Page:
The main goal here is to create a strong management team that can lead the organisation in the right direction. Your management team must have a clear vision of the future of the organisation and how it can achieve its QMS goals. Executives and managers should also be inspired and driven by common goals and a shared sense of purpose. Communicating this vision to other non-management employees can, in turn, increase efficiency, productivity and employee motivation.
4. Process approach
This principle focuses on the importance of promoting a process-driven culture that’s geared towards continuous improvement. To achieve this, you can follow the Plan Do Check Act (PDCA) principle. The PDCA cycle can be applied across different areas of the business and involves planning, resource allocation, monitoring, and evaluation. It’s a proven way to help organisations grow and improve across various aspects.
As part of the process approach, there should be an emphasis on continual improvement based on customer and stakeholder feedback. In practice, this means your organisation must implement processes to continually identify non-conformities, eliminate inefficiencies, measure results and then implement new policies.
6. Evidence-based decision making
The decisions of top executives and middle managers are only as sound as the data on which they’re based. Baseless intuitions have no place in sensitive business decisions; all important decisions must be supported by reliable and verifiable data or evidence. This can be in the form of technical papers or verbal communication from key stakeholders.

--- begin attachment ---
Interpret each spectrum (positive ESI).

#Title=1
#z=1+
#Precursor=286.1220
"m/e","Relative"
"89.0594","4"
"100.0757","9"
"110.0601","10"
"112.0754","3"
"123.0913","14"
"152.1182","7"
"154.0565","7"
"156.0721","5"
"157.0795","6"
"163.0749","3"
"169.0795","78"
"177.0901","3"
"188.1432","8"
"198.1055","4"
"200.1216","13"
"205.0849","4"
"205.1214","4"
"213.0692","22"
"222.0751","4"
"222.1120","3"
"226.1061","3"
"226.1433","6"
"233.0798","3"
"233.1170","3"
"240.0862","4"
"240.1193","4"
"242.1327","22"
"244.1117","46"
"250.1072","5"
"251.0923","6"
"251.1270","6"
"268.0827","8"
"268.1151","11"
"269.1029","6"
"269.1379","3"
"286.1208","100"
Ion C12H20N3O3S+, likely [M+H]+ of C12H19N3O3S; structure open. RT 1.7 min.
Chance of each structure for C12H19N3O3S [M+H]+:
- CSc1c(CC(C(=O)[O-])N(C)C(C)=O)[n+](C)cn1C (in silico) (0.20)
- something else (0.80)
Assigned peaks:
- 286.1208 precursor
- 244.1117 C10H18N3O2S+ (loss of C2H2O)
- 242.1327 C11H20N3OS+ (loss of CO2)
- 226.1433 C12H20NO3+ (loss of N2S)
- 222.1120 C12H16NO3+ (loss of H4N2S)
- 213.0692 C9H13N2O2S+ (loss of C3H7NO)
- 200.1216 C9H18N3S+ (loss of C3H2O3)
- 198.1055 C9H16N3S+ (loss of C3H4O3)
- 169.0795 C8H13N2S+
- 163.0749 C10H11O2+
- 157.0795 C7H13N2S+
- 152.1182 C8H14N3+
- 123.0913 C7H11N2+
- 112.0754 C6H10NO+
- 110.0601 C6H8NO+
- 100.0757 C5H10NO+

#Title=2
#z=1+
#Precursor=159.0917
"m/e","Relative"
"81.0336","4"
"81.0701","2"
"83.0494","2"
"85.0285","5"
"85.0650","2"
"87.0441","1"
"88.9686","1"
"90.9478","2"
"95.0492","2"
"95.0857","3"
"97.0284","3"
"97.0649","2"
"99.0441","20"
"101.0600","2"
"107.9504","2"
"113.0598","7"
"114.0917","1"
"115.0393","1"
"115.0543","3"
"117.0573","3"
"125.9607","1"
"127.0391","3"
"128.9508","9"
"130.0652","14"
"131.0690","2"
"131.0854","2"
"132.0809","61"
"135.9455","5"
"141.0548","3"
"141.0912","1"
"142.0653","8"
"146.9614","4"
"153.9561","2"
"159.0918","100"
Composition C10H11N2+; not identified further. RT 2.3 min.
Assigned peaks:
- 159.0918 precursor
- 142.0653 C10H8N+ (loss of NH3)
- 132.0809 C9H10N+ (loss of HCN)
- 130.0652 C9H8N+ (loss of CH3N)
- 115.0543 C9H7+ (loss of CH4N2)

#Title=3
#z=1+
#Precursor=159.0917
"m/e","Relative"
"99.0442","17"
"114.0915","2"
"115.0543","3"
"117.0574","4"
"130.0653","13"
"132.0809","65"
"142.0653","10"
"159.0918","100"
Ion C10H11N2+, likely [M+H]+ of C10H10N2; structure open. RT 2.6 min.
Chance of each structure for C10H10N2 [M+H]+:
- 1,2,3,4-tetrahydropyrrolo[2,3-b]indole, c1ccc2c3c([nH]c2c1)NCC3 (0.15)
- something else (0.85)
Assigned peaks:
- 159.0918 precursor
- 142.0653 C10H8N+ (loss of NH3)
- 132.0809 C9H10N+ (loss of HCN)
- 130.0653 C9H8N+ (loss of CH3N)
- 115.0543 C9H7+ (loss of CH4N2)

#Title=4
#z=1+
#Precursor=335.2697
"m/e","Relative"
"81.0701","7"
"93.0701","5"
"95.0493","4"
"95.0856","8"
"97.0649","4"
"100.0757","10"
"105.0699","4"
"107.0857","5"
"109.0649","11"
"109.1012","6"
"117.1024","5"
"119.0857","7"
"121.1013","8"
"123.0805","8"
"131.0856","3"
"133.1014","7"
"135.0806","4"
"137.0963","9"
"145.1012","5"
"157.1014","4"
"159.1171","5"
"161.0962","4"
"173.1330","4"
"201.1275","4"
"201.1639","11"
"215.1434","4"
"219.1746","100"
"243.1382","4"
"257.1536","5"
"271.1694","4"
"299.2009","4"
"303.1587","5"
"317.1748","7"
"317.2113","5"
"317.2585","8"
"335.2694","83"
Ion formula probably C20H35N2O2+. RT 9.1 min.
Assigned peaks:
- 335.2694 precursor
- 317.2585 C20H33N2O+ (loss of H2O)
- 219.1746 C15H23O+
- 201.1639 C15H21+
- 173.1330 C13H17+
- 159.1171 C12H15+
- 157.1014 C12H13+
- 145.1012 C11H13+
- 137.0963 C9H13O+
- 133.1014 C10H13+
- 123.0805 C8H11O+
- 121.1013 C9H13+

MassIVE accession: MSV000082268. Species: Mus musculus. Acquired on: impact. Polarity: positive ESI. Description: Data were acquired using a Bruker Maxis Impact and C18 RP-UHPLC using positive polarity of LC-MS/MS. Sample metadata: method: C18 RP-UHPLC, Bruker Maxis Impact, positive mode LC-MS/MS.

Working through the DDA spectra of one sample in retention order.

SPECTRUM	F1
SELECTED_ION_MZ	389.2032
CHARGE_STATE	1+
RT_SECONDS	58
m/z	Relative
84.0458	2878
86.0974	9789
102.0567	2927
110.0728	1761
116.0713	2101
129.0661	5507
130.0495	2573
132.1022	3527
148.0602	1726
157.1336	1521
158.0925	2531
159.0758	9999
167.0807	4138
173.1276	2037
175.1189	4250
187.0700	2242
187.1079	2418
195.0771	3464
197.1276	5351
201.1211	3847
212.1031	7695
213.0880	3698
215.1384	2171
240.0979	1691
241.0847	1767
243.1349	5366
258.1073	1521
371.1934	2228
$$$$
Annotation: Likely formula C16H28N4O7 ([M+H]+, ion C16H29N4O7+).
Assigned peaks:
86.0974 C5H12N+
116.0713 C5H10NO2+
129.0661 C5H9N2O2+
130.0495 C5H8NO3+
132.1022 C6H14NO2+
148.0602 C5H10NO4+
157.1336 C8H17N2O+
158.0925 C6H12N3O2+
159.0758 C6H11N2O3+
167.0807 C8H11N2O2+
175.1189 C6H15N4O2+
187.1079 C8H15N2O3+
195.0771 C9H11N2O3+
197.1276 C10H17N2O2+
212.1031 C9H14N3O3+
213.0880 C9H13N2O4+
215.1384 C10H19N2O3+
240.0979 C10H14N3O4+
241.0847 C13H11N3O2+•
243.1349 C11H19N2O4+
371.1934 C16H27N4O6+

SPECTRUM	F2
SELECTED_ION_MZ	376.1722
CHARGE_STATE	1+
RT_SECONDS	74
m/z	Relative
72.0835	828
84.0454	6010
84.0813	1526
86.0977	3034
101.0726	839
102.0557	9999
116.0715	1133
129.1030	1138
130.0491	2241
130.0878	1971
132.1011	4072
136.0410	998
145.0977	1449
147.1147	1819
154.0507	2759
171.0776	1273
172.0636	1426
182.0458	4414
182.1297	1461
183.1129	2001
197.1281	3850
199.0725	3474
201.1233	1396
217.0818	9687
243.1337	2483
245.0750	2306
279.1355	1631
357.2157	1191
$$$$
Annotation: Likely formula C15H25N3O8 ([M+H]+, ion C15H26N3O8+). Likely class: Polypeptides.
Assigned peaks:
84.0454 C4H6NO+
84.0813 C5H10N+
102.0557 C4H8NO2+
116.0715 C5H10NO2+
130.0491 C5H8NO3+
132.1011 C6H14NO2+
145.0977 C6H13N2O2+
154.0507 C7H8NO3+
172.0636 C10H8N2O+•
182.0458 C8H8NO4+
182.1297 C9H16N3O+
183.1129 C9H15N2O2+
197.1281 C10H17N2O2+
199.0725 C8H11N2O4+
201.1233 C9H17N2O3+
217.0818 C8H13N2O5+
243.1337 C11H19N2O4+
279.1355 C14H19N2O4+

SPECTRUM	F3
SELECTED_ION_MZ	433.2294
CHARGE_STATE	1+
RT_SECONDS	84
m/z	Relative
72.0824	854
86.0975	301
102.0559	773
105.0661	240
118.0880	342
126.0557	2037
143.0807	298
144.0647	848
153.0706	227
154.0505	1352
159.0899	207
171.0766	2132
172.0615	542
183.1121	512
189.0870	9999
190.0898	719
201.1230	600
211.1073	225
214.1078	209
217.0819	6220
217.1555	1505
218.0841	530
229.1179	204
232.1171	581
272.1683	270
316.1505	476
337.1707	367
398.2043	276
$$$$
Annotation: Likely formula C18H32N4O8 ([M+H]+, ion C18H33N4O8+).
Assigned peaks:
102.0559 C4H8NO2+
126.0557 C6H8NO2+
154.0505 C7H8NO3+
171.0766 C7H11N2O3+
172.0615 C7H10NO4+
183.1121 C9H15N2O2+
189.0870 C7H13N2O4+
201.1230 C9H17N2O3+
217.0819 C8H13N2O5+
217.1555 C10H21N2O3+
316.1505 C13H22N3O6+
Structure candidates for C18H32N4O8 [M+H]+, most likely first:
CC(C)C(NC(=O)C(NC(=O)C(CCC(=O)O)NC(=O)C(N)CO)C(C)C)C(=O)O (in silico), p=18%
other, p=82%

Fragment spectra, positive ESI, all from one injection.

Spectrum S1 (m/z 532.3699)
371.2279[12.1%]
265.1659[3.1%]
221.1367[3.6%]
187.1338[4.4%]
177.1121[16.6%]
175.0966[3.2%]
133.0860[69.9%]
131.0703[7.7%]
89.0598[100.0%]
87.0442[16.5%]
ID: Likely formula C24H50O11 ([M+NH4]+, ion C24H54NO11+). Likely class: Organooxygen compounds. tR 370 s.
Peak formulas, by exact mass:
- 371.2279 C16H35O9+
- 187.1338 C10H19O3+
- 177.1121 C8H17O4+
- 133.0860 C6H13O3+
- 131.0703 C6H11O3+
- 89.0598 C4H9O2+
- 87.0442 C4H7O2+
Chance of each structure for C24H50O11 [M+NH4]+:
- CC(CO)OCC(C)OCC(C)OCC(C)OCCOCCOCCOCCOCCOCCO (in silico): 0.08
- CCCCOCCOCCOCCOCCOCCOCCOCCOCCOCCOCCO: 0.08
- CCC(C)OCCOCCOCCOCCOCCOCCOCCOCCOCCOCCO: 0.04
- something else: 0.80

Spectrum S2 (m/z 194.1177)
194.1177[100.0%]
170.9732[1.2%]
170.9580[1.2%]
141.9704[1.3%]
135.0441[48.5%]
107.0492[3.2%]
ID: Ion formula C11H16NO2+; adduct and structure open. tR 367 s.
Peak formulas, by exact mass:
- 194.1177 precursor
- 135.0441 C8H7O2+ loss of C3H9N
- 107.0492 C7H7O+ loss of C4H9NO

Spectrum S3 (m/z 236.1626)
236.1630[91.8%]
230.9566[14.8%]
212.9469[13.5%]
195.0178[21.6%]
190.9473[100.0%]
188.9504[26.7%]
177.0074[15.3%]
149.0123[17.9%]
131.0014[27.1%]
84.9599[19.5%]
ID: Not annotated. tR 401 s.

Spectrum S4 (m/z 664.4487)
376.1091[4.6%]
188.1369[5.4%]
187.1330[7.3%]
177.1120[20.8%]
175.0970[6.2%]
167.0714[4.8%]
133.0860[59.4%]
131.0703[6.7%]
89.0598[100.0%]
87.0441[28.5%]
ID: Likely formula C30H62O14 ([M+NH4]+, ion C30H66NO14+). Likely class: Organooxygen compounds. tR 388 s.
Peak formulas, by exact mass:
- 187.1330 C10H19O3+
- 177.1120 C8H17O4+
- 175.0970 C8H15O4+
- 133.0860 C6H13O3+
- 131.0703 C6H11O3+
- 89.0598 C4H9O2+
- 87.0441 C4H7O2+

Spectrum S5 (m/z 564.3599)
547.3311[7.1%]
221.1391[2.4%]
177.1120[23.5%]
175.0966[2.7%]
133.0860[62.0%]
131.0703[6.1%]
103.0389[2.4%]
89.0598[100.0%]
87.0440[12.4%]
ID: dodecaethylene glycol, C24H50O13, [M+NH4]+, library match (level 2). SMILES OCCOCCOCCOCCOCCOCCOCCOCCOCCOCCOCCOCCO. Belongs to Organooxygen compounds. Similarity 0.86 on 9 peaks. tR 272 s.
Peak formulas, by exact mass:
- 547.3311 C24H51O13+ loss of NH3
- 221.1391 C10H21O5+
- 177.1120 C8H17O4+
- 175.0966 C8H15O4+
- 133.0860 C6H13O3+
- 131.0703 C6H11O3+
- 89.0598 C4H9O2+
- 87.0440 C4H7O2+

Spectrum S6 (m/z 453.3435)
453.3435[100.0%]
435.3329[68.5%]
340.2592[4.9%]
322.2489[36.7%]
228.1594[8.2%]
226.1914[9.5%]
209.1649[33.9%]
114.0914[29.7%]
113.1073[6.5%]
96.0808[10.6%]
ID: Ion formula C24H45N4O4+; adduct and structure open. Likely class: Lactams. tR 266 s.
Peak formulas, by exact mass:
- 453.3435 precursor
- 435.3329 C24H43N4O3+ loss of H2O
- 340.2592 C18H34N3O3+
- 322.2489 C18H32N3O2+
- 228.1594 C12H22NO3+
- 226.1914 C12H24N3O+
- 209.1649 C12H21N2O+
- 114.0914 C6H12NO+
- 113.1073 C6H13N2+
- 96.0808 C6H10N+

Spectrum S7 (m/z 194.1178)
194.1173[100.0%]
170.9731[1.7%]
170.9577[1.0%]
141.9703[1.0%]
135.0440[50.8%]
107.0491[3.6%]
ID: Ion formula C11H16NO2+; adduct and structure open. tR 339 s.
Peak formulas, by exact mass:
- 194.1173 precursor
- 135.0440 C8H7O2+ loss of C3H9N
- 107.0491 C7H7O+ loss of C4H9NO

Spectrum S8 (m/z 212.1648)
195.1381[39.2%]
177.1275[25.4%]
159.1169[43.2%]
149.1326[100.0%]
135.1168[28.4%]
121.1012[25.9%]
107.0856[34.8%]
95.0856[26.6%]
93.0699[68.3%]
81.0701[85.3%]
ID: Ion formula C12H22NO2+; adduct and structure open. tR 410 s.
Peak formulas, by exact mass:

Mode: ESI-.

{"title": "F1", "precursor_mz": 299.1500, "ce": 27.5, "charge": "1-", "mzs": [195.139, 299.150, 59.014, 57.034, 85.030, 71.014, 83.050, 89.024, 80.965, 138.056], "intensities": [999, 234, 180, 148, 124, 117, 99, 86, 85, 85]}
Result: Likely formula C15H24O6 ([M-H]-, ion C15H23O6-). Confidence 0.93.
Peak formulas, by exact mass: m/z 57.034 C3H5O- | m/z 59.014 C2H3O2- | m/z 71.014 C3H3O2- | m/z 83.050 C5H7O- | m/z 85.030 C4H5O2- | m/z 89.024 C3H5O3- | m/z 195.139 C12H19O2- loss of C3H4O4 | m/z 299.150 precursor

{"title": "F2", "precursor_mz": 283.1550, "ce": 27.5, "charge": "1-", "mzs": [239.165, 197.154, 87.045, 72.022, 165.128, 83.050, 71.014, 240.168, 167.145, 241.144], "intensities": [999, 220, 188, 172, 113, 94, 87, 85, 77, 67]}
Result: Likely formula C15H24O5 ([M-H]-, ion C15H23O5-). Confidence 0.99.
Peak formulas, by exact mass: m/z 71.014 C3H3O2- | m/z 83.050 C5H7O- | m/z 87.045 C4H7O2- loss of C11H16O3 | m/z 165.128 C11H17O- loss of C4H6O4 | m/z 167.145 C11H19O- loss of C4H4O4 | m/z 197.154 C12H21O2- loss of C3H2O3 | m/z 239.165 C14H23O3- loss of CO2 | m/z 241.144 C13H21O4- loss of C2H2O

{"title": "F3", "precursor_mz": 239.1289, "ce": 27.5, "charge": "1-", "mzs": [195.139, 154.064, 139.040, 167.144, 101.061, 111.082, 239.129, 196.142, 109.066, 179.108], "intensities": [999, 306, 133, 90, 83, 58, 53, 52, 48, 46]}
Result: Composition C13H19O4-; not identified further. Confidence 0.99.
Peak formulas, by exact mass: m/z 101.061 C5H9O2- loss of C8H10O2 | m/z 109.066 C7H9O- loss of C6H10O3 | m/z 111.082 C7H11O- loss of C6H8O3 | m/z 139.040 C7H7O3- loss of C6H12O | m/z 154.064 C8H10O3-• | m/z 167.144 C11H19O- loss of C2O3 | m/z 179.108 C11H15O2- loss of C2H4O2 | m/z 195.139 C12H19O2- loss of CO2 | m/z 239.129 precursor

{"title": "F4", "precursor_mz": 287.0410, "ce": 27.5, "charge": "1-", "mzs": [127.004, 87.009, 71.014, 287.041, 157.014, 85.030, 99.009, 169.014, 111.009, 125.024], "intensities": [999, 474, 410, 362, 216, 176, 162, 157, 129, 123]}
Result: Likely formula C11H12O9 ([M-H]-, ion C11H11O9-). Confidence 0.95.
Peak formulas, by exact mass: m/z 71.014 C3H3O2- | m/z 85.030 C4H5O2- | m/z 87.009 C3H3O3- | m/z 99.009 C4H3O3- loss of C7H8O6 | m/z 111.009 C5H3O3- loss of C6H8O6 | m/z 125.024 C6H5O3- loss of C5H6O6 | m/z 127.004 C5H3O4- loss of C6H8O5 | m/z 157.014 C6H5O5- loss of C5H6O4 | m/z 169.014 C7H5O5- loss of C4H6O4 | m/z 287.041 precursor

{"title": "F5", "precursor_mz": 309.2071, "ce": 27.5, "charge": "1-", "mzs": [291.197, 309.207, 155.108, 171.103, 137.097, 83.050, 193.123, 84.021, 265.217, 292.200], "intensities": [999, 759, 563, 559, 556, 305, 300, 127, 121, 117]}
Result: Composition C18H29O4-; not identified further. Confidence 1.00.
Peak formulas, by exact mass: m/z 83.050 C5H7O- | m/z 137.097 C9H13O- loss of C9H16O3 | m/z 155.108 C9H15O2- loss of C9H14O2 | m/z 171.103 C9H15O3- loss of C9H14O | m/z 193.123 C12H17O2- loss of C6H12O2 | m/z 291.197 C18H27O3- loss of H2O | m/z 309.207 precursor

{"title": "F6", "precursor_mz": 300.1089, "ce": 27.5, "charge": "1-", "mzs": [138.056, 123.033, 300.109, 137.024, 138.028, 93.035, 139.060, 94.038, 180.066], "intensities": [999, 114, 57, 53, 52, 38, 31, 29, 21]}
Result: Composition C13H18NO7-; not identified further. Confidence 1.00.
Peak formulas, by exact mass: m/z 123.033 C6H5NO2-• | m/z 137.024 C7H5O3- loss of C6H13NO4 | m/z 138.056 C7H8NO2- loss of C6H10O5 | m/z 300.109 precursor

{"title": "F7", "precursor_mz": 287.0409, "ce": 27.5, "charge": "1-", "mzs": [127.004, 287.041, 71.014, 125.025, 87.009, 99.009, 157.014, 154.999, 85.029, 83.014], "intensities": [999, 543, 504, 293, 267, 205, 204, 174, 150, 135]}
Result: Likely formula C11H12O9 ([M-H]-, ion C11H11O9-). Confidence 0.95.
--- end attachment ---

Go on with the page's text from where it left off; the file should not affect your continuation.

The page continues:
7. Relationship management
Your organisation must develop and strengthen mutually beneficial relationships with its various internal and external stakeholders, including suppliers. Suppliers can be key to your organisation’s competitive advantage so it’s important to build a relationship based on mutual trust and respect rather than short-term gains.
Who developed the quality principles?
The seven quality management principles of ISO 9001:2015 were originally developed by ISO’s quality assurance committee. This committee is responsible for formulating the various standards and quality assurance documents of ISO. The principles are generally applicable to the entire IS0 9000 suite of standards.
The benefit of following ISO 9001 principles
The main benefit of following the seven principles of ISO 9001 is that your organisation is more likely to pass the ISO certification process. Achieving ISO certification will help your company or institution to gain prestige and international recognition, while giving it the competitive edge it needs to attract and retain more customers.
The seven principles of ISO 9001 are the foundation of implementing a robust and internationally-recognised quality management system. Whatever type of business you run, following these principles will help you to comply with the ISO certification requirements. It will also give your organisation a more competitive advantage and global recognition.
ReAgent’s ISO certifications
ReAgent currently holds four ISO accreditations: ISO 9001 for quality management, the ISO 14001 environmental certification, ISO 13485 for quality management systems relating to medical devices, and ISO 45001 for occupational health and safety.
If you’d like any further information about our ISO certifications, please feel free to contact our friendly team.